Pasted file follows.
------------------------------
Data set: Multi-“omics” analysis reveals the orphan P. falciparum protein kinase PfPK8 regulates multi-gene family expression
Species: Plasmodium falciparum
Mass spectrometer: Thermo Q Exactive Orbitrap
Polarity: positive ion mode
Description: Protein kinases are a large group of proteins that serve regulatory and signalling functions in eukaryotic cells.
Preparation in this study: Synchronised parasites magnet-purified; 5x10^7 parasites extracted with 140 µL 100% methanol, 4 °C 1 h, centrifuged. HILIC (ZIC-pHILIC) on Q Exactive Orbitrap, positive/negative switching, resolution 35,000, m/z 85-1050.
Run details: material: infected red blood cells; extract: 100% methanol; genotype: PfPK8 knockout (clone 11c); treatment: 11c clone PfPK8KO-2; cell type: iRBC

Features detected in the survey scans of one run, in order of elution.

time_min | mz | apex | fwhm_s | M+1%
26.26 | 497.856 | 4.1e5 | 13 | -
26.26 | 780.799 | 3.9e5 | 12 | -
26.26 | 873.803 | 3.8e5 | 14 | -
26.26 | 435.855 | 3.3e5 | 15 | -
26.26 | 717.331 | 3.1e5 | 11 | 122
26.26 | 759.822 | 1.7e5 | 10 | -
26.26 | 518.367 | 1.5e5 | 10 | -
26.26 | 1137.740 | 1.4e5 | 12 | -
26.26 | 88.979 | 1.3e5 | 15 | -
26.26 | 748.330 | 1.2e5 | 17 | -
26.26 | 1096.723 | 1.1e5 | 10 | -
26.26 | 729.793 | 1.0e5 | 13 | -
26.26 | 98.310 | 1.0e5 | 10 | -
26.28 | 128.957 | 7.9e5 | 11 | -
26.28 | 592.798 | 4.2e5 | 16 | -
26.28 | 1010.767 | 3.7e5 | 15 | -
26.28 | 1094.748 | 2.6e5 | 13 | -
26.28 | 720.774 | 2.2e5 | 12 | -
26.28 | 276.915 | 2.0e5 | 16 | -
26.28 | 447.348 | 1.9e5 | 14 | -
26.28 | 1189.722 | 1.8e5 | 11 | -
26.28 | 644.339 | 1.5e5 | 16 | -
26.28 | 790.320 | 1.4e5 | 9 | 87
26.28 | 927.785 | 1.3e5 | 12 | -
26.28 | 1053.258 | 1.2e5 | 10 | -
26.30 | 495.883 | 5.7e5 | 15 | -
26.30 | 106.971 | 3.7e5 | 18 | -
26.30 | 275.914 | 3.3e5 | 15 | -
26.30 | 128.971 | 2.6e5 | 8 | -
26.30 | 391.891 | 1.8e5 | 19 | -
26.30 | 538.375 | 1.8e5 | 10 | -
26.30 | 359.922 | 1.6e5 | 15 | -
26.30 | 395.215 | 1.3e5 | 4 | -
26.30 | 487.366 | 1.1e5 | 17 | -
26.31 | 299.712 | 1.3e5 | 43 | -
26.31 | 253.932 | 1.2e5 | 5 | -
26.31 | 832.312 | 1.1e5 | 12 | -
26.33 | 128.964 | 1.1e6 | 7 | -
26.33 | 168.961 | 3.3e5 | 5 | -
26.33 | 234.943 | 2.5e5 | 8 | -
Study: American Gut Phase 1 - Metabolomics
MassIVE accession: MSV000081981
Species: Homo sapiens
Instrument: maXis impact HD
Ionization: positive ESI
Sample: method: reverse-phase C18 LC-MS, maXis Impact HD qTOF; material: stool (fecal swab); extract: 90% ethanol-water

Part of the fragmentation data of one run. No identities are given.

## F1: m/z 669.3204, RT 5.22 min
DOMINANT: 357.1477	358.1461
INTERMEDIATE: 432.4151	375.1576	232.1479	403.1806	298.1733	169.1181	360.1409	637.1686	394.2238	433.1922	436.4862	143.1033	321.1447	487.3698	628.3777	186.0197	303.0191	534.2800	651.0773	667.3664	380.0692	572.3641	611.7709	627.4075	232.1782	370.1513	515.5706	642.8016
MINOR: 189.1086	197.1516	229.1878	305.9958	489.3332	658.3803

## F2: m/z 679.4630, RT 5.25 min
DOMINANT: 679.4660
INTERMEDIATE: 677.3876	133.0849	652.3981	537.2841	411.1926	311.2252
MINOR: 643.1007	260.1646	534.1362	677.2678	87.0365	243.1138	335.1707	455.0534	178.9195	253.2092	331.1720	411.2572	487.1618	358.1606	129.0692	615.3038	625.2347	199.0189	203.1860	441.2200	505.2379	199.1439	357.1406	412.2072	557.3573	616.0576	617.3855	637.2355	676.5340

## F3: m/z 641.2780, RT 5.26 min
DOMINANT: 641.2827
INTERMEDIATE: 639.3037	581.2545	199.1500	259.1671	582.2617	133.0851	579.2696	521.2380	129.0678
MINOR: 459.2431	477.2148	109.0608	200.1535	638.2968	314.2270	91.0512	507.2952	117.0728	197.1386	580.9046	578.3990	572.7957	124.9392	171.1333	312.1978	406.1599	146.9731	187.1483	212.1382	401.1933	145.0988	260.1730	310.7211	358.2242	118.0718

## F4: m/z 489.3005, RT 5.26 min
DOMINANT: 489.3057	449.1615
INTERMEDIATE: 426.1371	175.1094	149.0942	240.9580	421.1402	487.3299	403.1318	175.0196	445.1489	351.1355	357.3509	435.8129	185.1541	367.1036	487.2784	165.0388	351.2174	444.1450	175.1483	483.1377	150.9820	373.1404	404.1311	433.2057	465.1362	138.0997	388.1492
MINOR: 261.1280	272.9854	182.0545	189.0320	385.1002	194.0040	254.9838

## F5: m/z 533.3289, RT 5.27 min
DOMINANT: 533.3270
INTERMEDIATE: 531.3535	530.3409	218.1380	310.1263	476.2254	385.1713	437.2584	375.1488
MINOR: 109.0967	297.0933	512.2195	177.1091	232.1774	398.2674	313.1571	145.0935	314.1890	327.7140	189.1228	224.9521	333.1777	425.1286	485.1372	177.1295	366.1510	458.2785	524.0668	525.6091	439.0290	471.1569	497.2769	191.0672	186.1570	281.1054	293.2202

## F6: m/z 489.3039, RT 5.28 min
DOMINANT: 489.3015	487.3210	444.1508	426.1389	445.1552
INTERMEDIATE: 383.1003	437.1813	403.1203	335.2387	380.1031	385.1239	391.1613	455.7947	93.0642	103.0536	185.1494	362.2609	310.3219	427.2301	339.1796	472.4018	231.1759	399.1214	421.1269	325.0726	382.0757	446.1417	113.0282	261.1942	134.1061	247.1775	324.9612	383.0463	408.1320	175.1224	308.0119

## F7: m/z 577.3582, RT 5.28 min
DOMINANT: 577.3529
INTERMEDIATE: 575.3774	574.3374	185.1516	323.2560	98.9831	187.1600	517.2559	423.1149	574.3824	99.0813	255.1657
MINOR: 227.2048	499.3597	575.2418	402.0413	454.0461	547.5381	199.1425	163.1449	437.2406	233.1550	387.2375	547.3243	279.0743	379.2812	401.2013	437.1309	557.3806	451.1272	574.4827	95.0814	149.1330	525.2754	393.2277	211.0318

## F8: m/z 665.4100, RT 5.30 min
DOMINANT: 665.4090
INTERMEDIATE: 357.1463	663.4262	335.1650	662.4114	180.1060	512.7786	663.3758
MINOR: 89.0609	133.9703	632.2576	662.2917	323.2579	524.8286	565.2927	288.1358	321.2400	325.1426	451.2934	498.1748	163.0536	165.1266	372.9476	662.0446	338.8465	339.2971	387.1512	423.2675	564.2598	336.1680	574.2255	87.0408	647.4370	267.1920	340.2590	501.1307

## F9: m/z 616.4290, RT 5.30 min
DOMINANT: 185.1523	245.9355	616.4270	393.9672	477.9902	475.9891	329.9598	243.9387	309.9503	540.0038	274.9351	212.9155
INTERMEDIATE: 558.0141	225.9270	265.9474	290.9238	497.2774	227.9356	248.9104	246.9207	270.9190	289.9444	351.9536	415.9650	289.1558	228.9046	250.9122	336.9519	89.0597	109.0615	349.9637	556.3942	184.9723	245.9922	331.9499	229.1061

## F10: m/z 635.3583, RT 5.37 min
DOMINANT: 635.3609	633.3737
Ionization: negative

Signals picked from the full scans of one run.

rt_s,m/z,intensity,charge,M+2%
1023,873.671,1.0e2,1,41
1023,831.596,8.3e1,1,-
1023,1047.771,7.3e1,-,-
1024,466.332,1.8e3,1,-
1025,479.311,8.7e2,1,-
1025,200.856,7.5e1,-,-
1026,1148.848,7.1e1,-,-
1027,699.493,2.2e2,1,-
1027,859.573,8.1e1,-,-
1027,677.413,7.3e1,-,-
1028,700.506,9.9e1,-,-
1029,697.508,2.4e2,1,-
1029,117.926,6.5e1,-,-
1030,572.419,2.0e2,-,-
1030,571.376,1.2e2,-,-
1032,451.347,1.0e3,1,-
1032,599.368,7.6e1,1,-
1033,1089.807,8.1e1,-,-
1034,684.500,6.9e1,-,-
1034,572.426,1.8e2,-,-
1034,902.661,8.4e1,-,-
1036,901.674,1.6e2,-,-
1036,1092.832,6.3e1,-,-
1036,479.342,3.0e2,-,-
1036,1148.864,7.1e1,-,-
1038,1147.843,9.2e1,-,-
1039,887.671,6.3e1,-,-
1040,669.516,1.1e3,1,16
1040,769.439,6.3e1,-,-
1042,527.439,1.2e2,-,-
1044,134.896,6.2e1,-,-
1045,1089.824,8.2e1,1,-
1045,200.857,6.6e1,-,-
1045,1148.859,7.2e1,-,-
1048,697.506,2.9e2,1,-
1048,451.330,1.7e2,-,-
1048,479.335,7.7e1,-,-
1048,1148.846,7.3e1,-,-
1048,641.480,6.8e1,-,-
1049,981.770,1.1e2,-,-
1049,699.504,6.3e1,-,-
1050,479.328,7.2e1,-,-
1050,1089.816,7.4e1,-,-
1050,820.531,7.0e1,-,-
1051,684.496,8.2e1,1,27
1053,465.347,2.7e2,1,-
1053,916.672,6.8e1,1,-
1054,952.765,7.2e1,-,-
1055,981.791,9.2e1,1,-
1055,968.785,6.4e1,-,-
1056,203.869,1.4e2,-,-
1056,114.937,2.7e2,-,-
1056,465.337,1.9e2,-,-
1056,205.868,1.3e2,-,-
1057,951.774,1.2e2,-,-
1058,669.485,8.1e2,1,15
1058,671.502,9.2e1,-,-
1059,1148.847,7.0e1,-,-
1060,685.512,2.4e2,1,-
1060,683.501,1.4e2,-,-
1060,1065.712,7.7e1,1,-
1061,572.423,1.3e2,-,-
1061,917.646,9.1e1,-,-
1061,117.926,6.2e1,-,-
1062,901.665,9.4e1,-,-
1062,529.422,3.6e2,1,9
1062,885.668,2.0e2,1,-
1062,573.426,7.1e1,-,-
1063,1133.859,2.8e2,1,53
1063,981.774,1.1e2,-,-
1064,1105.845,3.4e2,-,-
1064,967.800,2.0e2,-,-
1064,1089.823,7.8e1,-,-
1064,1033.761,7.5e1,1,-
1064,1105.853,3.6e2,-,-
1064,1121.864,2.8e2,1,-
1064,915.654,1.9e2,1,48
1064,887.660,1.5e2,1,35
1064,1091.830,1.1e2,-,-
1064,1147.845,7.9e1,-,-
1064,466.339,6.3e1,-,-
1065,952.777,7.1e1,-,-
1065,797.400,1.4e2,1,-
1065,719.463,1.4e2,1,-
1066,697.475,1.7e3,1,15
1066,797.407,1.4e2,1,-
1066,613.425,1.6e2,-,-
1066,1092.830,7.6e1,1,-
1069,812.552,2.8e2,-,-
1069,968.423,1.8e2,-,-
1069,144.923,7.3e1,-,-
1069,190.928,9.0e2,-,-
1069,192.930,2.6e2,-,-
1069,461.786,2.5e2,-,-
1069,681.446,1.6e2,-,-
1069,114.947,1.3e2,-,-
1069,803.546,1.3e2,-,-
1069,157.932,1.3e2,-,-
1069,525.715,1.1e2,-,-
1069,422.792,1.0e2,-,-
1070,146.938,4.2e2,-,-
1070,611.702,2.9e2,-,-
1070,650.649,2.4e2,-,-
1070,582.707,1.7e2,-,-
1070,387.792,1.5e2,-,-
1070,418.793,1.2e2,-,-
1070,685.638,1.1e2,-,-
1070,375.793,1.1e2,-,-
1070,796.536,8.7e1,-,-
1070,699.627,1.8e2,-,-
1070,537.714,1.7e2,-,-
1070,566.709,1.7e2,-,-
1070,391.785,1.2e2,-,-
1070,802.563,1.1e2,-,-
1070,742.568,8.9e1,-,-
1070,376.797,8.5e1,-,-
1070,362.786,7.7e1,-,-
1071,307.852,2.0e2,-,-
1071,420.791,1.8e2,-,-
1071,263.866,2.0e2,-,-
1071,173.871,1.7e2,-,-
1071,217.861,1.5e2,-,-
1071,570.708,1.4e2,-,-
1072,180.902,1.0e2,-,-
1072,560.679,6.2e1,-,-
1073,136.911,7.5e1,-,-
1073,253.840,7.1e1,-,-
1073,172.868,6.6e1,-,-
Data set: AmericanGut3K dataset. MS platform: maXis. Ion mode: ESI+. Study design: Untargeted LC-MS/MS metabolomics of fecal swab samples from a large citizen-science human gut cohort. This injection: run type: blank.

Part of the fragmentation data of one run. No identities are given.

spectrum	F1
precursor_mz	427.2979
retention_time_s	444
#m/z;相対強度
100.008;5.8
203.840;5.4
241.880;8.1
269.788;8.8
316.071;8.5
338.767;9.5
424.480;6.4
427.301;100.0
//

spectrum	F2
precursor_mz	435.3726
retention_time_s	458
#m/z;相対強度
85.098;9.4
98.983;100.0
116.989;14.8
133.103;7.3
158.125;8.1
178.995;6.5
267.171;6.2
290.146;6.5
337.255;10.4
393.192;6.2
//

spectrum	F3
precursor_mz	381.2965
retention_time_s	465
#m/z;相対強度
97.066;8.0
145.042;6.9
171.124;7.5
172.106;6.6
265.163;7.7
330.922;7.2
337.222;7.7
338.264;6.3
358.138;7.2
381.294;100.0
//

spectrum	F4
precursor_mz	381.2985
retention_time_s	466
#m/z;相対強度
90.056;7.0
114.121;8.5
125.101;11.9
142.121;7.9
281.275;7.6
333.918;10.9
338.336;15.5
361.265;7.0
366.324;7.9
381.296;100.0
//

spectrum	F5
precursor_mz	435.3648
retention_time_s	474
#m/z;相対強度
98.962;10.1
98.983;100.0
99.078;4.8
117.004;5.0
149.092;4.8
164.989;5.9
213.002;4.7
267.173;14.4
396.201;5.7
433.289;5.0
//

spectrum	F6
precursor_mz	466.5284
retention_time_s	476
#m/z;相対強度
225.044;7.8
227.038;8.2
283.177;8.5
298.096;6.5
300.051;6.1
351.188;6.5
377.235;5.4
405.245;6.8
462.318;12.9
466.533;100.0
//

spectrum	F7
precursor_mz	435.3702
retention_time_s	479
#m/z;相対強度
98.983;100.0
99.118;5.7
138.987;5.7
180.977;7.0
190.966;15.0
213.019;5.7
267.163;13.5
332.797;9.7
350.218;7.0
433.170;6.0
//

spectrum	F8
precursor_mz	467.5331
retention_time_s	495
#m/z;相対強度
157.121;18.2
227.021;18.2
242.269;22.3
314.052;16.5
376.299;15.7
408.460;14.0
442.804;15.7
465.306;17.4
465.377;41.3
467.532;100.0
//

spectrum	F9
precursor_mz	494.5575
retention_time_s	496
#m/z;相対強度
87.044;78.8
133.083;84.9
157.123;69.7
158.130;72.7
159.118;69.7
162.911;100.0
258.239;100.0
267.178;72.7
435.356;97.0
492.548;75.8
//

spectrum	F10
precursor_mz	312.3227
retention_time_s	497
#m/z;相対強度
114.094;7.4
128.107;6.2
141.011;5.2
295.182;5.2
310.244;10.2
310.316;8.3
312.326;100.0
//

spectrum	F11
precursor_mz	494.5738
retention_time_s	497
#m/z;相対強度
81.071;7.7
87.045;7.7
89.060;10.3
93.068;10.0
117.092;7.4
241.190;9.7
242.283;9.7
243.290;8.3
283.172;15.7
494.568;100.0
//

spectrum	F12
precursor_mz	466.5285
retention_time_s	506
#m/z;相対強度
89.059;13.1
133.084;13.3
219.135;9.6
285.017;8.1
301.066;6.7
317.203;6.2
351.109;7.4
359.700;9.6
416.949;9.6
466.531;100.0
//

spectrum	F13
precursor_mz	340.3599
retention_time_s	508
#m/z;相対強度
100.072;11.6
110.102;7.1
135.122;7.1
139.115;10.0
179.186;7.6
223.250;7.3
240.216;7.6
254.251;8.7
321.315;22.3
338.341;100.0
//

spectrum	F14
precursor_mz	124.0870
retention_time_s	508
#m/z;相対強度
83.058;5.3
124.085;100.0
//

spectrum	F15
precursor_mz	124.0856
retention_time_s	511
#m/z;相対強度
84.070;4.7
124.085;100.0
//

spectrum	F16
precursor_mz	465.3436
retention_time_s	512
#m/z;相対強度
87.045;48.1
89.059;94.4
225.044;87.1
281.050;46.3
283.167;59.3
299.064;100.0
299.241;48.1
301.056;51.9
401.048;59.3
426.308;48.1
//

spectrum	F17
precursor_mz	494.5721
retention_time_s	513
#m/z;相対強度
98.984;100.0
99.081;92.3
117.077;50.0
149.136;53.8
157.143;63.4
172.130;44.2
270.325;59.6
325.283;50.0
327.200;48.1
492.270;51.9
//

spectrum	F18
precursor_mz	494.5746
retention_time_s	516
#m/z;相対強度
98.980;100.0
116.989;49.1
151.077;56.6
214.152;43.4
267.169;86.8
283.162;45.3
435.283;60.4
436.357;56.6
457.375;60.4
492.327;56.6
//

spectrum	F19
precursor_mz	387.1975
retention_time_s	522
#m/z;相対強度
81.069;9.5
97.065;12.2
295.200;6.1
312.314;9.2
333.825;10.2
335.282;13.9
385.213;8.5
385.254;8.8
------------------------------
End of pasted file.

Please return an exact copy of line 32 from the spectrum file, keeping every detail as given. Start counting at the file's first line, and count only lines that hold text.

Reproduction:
26.28 | 790.320 | 1.4e5 | 9 | 87